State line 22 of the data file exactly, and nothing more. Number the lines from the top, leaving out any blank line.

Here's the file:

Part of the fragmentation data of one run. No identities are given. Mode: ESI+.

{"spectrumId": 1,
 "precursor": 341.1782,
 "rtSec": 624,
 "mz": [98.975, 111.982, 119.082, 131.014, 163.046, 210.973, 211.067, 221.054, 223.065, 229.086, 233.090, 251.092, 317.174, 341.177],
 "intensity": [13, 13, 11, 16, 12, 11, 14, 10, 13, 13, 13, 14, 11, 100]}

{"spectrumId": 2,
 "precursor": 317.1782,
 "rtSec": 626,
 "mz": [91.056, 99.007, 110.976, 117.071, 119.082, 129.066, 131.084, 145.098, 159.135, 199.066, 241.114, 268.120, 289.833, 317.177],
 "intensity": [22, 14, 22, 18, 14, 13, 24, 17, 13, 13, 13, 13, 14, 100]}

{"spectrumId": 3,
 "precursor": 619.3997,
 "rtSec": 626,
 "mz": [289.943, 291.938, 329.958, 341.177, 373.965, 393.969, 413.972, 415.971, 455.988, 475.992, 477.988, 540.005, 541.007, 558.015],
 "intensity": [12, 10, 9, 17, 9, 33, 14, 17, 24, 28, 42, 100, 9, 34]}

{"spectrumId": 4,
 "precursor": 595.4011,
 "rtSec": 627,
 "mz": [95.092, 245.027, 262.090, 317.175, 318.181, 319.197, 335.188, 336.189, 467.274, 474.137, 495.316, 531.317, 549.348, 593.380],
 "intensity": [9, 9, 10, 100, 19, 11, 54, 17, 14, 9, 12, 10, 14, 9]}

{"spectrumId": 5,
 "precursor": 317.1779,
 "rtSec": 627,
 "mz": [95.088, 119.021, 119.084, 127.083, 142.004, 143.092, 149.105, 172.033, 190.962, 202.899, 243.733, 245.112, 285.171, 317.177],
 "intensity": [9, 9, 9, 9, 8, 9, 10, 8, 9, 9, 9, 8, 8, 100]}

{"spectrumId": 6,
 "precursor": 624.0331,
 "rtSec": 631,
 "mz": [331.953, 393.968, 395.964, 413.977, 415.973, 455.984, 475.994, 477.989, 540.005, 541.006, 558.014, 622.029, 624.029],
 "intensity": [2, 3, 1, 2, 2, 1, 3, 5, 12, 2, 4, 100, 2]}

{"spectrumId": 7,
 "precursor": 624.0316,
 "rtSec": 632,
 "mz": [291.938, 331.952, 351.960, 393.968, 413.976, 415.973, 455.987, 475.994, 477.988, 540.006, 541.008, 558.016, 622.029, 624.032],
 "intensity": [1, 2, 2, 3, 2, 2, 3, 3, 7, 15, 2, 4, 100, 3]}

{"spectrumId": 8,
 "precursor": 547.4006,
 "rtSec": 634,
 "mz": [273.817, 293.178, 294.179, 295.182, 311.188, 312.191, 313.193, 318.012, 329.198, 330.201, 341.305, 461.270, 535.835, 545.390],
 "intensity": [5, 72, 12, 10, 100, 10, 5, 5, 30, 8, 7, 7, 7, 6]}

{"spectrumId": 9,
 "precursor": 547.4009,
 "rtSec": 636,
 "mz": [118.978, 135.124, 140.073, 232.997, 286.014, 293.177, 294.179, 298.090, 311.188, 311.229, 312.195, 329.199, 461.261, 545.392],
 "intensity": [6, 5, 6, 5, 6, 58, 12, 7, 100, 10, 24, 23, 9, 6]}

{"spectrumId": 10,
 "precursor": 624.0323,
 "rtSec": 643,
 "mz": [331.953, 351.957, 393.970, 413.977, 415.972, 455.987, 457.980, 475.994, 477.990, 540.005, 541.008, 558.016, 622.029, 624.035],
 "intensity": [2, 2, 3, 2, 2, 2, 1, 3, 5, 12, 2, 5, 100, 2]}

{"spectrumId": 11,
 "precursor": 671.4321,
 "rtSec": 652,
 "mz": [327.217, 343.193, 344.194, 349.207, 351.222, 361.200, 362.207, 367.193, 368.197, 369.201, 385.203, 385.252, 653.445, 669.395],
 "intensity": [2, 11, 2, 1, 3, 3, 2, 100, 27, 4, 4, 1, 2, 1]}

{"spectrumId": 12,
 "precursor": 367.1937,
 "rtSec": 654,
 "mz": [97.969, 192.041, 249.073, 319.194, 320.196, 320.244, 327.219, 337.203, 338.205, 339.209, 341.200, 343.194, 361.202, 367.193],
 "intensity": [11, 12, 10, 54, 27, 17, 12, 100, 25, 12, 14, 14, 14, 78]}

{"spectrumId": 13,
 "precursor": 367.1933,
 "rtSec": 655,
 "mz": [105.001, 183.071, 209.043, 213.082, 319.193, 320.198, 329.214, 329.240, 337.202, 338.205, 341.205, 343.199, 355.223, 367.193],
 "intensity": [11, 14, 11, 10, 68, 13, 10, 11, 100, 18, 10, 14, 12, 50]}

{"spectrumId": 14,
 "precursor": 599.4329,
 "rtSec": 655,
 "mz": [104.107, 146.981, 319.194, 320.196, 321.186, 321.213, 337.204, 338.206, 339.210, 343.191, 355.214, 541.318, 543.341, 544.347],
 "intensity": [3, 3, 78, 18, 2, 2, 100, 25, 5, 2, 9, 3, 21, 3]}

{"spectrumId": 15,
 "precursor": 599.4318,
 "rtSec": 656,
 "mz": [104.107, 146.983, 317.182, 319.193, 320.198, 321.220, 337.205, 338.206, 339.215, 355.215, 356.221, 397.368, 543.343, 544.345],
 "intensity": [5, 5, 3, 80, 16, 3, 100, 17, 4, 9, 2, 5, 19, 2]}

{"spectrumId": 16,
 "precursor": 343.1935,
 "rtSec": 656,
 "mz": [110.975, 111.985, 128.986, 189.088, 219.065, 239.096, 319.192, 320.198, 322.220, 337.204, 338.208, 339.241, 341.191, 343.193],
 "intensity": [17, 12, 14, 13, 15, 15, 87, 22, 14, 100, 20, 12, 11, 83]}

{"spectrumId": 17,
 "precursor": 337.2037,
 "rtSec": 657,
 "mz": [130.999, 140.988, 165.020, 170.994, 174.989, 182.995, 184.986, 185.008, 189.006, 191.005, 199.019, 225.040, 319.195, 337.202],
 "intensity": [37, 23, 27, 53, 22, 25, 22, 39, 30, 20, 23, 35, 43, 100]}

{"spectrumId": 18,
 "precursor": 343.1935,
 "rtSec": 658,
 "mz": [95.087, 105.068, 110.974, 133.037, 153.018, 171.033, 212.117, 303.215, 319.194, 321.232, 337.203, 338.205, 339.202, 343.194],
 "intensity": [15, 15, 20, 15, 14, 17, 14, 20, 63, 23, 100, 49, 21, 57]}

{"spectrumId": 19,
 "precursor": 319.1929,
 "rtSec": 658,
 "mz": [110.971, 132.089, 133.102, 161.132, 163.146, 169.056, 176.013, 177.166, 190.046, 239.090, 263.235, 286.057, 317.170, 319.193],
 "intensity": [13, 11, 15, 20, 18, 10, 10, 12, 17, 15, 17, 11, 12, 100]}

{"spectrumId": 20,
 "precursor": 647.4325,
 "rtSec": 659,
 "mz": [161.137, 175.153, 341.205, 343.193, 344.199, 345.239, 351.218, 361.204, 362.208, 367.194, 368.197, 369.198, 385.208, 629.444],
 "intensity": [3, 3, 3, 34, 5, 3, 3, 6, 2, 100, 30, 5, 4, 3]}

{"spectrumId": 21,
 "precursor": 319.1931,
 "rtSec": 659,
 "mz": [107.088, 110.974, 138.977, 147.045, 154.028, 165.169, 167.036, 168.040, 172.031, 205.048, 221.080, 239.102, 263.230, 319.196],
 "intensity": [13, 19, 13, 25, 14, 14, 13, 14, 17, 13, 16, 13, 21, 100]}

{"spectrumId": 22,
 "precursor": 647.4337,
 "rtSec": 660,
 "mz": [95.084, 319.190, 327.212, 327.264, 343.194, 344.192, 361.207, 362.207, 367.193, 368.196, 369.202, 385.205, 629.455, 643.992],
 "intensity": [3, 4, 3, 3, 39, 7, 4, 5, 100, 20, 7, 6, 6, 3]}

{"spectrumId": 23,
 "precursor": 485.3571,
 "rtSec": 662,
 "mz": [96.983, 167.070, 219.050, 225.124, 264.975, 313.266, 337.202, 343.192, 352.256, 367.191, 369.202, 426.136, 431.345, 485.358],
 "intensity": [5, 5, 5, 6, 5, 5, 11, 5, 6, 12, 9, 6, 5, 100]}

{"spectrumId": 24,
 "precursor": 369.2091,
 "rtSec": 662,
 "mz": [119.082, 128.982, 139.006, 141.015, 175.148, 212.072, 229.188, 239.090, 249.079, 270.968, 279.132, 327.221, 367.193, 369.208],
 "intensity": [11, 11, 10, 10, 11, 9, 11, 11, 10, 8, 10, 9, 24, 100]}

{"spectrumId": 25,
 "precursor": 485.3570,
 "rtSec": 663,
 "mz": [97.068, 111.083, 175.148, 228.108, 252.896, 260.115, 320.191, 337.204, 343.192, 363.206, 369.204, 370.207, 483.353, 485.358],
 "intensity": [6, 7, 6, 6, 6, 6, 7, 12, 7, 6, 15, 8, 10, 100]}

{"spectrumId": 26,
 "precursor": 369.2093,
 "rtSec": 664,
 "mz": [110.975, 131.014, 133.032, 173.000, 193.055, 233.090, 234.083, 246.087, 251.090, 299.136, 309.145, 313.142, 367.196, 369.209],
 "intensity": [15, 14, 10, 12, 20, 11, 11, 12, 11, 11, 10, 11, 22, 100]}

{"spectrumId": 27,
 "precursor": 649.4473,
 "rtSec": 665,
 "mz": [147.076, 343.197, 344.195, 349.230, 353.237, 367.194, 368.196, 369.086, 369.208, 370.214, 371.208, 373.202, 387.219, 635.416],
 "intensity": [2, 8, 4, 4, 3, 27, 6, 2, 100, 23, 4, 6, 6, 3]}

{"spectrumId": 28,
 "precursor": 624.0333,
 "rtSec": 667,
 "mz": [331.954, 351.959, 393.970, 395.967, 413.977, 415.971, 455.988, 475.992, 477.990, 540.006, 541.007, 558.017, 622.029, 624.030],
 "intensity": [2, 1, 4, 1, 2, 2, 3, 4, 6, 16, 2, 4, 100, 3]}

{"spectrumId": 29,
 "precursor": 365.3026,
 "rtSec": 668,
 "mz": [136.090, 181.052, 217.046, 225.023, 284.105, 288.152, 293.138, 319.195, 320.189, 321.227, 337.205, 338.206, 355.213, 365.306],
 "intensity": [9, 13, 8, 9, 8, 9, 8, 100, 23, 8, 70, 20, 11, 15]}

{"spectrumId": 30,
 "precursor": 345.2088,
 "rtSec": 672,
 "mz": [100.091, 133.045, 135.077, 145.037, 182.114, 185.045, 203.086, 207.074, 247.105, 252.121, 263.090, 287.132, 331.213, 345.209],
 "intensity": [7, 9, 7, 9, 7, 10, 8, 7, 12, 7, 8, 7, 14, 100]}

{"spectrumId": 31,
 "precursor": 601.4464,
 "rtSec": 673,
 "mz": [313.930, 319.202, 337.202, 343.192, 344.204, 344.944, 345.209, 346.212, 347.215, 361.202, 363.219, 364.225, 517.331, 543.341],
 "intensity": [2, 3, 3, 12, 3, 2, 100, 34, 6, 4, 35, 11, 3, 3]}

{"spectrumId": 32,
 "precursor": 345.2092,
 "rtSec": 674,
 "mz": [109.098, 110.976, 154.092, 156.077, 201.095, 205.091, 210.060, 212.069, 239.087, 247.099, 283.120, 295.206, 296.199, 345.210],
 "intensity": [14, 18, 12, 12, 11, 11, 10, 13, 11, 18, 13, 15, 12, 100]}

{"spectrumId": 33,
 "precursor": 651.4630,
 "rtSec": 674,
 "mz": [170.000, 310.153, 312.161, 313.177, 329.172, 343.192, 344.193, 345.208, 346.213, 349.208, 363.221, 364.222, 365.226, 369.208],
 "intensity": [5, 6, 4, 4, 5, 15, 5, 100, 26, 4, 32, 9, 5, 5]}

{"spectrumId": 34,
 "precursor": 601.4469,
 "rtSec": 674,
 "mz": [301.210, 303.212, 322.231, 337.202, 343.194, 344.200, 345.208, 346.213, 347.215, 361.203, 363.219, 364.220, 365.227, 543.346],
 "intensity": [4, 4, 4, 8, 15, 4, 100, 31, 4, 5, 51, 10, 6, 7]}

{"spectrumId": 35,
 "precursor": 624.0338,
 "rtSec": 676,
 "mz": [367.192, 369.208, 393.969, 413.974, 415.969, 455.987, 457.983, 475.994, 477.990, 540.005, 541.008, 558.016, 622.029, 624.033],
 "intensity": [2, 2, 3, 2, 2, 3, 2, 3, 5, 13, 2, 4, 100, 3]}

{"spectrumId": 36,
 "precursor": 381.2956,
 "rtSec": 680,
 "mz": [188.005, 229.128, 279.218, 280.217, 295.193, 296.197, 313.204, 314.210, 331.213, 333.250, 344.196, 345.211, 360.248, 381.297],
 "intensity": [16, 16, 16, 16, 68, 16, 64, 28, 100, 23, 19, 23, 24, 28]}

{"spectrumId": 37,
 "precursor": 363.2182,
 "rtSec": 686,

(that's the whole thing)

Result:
{"spectrumId": 5,